Migrating to ASP.NET Core 2.0

Before we get under way talking about migrating a simple ASP.NET Core 1.1 app to 2.0, we need to keep in mind that 1.1.2 is under LTS support, and that upgrading to 2.0 might not be for you. If you want more information on the current support levels of the various versions of .NET Core, you can find that here.

If you’ve decided to go ahead and want to migrate to 2.0, you’ll also need the 2.0 SDK if you haven’t already installed it. You can find that here.

Once installed, you can use the 2.0 SDK to code against 1.1 applications if you want, and I can confirm this because I’ve removed all previous versions of the SDK from my system and had a good play around with older projects.

Also, please note that I’ll be using VS 2017 for this article. It uses the new csproj file and is upgraded to the latest version; this is required. If you’re using a 1.1 application under VS 2015, you may still be using the old project.json. If this is the case, you can find assistance here…

Upgrading to 2.0

I’m going to walk through the upgrade using an empty 1.1 ASP.NET Core application, using the template provided by VS. And, the first thing we need to do is change our target framework. Edit the project’s csproj file, and you can use Figure 1 as a reference. Right-click the project and click ‘Edit *.csproj.’

Editing the csproj file
Figure 1: Editing the csproj file

If you’re new to VS 2017, you now are able to edit the csproj file while the project is open. There is no need to unload the project first. And, once we have this file open, we need to change this line:




Also, while we’re in the csproj file, we can update our package references. For example, we can change this line:

   <PackageReference Include="Microsoft.AspNetCore"
      Version="1.1.2" />


   <PackageReference Include="Microsoft.AspNetCore.All"
      Version="2.0.0" />
Note: The package AspNetCore.All is a meta package reference that will provide you with many of the related ASP.NET Core packages rather than having to include them all as a separate reference.

Now, once you’ve done this, go ahead and upgrade any of your other packages as needed. However, keep in mind that, in some cases, it may be better to stick with the lowest version possible.

The next thing, while we’re looking at the package references, is to upgrade any CLI tool references as needed. For example, you may be using Entity Framework Core while at the same time using the CLI to create migrations and update your database. This update would look something like this…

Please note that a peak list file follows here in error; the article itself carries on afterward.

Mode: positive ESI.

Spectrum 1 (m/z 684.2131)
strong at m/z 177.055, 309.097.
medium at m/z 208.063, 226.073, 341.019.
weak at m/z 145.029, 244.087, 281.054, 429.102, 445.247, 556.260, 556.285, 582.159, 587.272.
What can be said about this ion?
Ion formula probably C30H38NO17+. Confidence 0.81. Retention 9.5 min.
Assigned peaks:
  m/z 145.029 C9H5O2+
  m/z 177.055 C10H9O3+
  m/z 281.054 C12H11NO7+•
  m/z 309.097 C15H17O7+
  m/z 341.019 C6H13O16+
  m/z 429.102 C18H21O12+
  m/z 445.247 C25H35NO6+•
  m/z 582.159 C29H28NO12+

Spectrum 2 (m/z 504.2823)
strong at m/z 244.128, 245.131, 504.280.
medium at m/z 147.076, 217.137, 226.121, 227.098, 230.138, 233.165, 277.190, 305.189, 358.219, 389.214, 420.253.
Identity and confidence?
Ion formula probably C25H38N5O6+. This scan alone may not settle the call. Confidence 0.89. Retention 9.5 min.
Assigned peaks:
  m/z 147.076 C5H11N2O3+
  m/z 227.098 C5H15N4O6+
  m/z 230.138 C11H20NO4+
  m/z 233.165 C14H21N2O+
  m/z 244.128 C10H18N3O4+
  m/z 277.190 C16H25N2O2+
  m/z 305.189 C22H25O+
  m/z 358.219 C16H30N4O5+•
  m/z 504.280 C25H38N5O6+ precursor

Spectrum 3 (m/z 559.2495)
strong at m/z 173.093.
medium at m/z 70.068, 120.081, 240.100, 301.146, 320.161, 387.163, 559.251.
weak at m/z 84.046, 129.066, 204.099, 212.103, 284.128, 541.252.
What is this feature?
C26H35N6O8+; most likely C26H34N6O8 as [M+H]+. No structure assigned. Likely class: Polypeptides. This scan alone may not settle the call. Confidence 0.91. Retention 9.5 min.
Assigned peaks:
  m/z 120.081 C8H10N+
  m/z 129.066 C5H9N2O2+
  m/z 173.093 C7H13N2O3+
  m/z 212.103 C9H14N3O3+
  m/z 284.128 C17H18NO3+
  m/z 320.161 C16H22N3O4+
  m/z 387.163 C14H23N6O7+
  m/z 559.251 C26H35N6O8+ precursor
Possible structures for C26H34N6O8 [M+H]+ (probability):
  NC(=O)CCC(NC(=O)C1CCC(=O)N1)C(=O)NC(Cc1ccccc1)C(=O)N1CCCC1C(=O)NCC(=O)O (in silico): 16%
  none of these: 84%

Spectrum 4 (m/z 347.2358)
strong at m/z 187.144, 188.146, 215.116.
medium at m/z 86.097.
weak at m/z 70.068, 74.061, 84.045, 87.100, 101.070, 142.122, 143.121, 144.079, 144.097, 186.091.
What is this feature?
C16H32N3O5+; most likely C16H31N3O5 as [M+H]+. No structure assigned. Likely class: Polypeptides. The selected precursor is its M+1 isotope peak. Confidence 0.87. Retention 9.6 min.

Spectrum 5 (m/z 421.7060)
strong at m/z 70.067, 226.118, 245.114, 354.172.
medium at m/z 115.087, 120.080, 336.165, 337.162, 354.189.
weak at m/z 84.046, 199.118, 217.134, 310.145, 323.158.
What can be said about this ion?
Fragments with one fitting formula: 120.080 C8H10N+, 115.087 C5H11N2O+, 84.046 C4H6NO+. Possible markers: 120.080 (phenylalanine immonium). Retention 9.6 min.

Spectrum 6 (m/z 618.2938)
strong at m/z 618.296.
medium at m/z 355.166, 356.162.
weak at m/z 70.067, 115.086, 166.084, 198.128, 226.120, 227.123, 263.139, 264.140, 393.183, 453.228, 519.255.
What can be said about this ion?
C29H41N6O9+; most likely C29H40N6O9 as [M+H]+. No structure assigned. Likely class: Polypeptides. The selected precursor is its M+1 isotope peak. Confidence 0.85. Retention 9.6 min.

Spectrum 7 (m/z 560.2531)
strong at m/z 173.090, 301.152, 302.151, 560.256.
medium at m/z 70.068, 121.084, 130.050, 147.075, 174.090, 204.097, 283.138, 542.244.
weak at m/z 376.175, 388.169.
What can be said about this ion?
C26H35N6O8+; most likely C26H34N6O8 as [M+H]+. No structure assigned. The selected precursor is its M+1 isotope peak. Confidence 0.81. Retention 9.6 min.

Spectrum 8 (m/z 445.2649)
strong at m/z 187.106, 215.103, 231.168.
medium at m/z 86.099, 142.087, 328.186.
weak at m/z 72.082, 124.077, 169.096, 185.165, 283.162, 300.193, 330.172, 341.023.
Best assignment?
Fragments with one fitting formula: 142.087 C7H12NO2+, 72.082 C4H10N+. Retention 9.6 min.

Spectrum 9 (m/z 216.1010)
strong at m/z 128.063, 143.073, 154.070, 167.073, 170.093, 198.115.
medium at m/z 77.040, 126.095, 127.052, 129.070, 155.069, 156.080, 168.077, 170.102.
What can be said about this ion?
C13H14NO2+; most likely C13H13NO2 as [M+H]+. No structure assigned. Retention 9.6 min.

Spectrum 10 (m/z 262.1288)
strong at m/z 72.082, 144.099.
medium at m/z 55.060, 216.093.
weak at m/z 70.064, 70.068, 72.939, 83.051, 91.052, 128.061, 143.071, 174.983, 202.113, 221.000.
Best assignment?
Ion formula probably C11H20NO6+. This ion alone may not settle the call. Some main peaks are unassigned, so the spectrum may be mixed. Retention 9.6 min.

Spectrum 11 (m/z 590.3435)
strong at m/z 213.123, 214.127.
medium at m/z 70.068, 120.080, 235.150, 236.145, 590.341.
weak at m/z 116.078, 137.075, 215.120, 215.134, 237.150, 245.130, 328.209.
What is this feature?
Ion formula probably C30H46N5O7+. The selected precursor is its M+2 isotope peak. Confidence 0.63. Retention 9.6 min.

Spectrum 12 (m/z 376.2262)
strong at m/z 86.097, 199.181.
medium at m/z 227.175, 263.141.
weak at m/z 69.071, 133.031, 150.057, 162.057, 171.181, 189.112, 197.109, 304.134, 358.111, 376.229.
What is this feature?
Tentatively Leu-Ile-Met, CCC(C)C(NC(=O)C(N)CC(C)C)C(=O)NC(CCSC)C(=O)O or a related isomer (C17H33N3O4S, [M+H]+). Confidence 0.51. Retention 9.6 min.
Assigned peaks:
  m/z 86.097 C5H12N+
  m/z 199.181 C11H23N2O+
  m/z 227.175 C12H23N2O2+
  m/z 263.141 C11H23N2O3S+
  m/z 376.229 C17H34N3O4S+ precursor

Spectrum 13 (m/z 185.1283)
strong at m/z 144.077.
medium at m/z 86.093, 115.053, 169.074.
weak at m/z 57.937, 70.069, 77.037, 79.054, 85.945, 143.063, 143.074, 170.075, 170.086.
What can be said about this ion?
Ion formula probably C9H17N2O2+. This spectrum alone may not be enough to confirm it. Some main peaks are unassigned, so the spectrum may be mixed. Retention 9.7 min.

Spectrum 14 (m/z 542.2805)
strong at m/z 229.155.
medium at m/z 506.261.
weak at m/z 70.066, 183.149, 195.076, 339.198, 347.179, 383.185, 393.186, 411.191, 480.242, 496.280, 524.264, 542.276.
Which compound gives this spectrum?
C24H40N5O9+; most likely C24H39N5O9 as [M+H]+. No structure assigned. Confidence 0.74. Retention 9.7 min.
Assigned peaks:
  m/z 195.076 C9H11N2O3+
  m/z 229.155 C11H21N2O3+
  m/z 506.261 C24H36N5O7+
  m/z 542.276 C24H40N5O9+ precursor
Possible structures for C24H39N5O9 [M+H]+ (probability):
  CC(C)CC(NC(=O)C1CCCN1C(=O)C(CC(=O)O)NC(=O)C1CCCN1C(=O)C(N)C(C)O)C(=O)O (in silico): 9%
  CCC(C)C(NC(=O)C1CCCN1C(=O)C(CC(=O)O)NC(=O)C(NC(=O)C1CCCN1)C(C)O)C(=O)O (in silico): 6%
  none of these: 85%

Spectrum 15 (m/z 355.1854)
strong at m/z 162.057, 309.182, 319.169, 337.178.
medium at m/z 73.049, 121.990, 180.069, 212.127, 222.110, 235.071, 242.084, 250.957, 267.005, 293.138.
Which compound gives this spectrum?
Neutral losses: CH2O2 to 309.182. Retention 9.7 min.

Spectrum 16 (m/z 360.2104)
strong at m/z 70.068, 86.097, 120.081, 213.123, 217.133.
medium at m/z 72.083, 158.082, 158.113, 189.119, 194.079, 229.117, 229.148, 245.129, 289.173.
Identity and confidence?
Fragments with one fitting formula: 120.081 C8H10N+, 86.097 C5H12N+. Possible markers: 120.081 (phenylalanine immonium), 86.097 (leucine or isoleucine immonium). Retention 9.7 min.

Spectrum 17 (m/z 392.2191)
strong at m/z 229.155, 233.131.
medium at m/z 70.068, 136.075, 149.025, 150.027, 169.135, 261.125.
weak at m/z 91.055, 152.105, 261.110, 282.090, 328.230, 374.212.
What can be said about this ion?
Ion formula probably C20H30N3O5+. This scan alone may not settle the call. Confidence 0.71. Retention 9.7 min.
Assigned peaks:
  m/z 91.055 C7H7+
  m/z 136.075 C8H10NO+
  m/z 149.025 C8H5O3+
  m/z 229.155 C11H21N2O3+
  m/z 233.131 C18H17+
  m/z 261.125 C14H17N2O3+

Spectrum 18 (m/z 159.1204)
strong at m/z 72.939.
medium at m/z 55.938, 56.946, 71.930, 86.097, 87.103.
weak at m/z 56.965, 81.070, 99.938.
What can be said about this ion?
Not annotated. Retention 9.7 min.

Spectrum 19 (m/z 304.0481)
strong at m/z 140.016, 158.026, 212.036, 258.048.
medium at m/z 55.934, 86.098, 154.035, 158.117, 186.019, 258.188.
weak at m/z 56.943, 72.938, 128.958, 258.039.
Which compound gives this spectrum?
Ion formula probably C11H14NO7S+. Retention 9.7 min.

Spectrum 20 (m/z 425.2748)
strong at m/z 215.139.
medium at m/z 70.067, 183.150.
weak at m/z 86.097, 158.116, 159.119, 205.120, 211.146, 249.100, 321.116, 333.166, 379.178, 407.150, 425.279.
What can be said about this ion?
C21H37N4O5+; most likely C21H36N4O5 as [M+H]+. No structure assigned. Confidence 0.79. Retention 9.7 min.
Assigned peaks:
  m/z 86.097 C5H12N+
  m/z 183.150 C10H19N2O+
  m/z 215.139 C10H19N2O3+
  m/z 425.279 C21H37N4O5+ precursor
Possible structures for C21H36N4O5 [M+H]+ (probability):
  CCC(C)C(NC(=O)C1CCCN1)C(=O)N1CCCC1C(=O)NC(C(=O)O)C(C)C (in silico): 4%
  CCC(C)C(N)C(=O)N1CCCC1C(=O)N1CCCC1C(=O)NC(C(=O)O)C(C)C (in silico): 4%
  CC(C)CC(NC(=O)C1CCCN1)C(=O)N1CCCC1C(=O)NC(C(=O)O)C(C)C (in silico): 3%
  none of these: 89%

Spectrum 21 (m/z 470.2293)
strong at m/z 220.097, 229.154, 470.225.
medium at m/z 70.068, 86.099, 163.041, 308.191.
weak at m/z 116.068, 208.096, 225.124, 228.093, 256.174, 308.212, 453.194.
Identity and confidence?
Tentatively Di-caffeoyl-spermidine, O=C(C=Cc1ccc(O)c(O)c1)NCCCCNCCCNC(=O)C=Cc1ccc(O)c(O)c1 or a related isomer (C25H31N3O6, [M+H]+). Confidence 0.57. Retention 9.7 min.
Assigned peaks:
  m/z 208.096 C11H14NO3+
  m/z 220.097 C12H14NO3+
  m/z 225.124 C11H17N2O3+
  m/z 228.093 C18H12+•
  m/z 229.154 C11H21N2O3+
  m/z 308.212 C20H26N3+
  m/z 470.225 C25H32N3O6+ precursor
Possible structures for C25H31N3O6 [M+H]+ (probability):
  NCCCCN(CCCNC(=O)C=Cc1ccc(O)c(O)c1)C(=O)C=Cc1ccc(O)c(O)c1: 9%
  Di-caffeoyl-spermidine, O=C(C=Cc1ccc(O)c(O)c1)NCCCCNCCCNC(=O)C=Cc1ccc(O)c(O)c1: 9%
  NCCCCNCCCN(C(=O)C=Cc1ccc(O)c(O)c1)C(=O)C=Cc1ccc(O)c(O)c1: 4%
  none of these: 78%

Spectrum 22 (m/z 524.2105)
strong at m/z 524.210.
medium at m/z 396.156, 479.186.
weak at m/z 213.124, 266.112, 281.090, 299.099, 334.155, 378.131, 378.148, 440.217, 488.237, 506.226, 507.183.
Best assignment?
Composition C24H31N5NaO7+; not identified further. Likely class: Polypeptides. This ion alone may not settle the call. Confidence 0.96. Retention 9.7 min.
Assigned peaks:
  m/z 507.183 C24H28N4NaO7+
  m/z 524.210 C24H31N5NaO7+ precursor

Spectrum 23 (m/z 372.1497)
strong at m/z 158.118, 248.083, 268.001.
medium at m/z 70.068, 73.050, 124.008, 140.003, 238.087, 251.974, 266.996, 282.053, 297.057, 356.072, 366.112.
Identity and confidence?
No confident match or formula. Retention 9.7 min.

<DotNetCliToolReference Include

Moving away from the csproj, let’s turn our attention to the Program.cs. A 1.1 app would have code that looks something like this:

public static void Main(string[] args)
   var host = new WebHostBuilder()


In 2.0, this has been simplified and now looks something like this…

public class Program
   public static IWebHost BuildWebHost(string[] args) =>

   public static void Main(string[] args)

This new format is recommended and even required in some situations.

Finally, let’s make a small change to your global.json to target the new SDK. If your project is missing one, as is the case with some templates for new projects, you can use Figure 2 as a reference and place it.

The global.json file
Figure 2: The global.json file

If you only have the 2.0 SDK installed, I find that leaving out the global.json is an option and it will, of course, default to the only available SDK on your system.

Now, the content of the global.json looks like this…

   "sdk": { "version": "2.0.0" }

At this point, you should be able to build the application, and run it. I’ve edited my final middleware component in the Statup.cs to look like this:

app.Run(async (context) =>
   await context.Response.WriteAsync("Hello World from
      Code Guru!");

The application running under ASP.NET Core 2.0
Figure 3: The application running under ASP.NET Core 2.0


Given that we used only a simple application to demonstrate the migration project here, I’ve completed the steps shown here on much large projects without issue. However, as we said at the start, I would recommend taking the needed time to decide whether the upgrade is needed, but with all new projects I would heartily recommend starting with .NET Core 2.0.

If you have any questions about this article, you can always find me on Twitter @GLanata.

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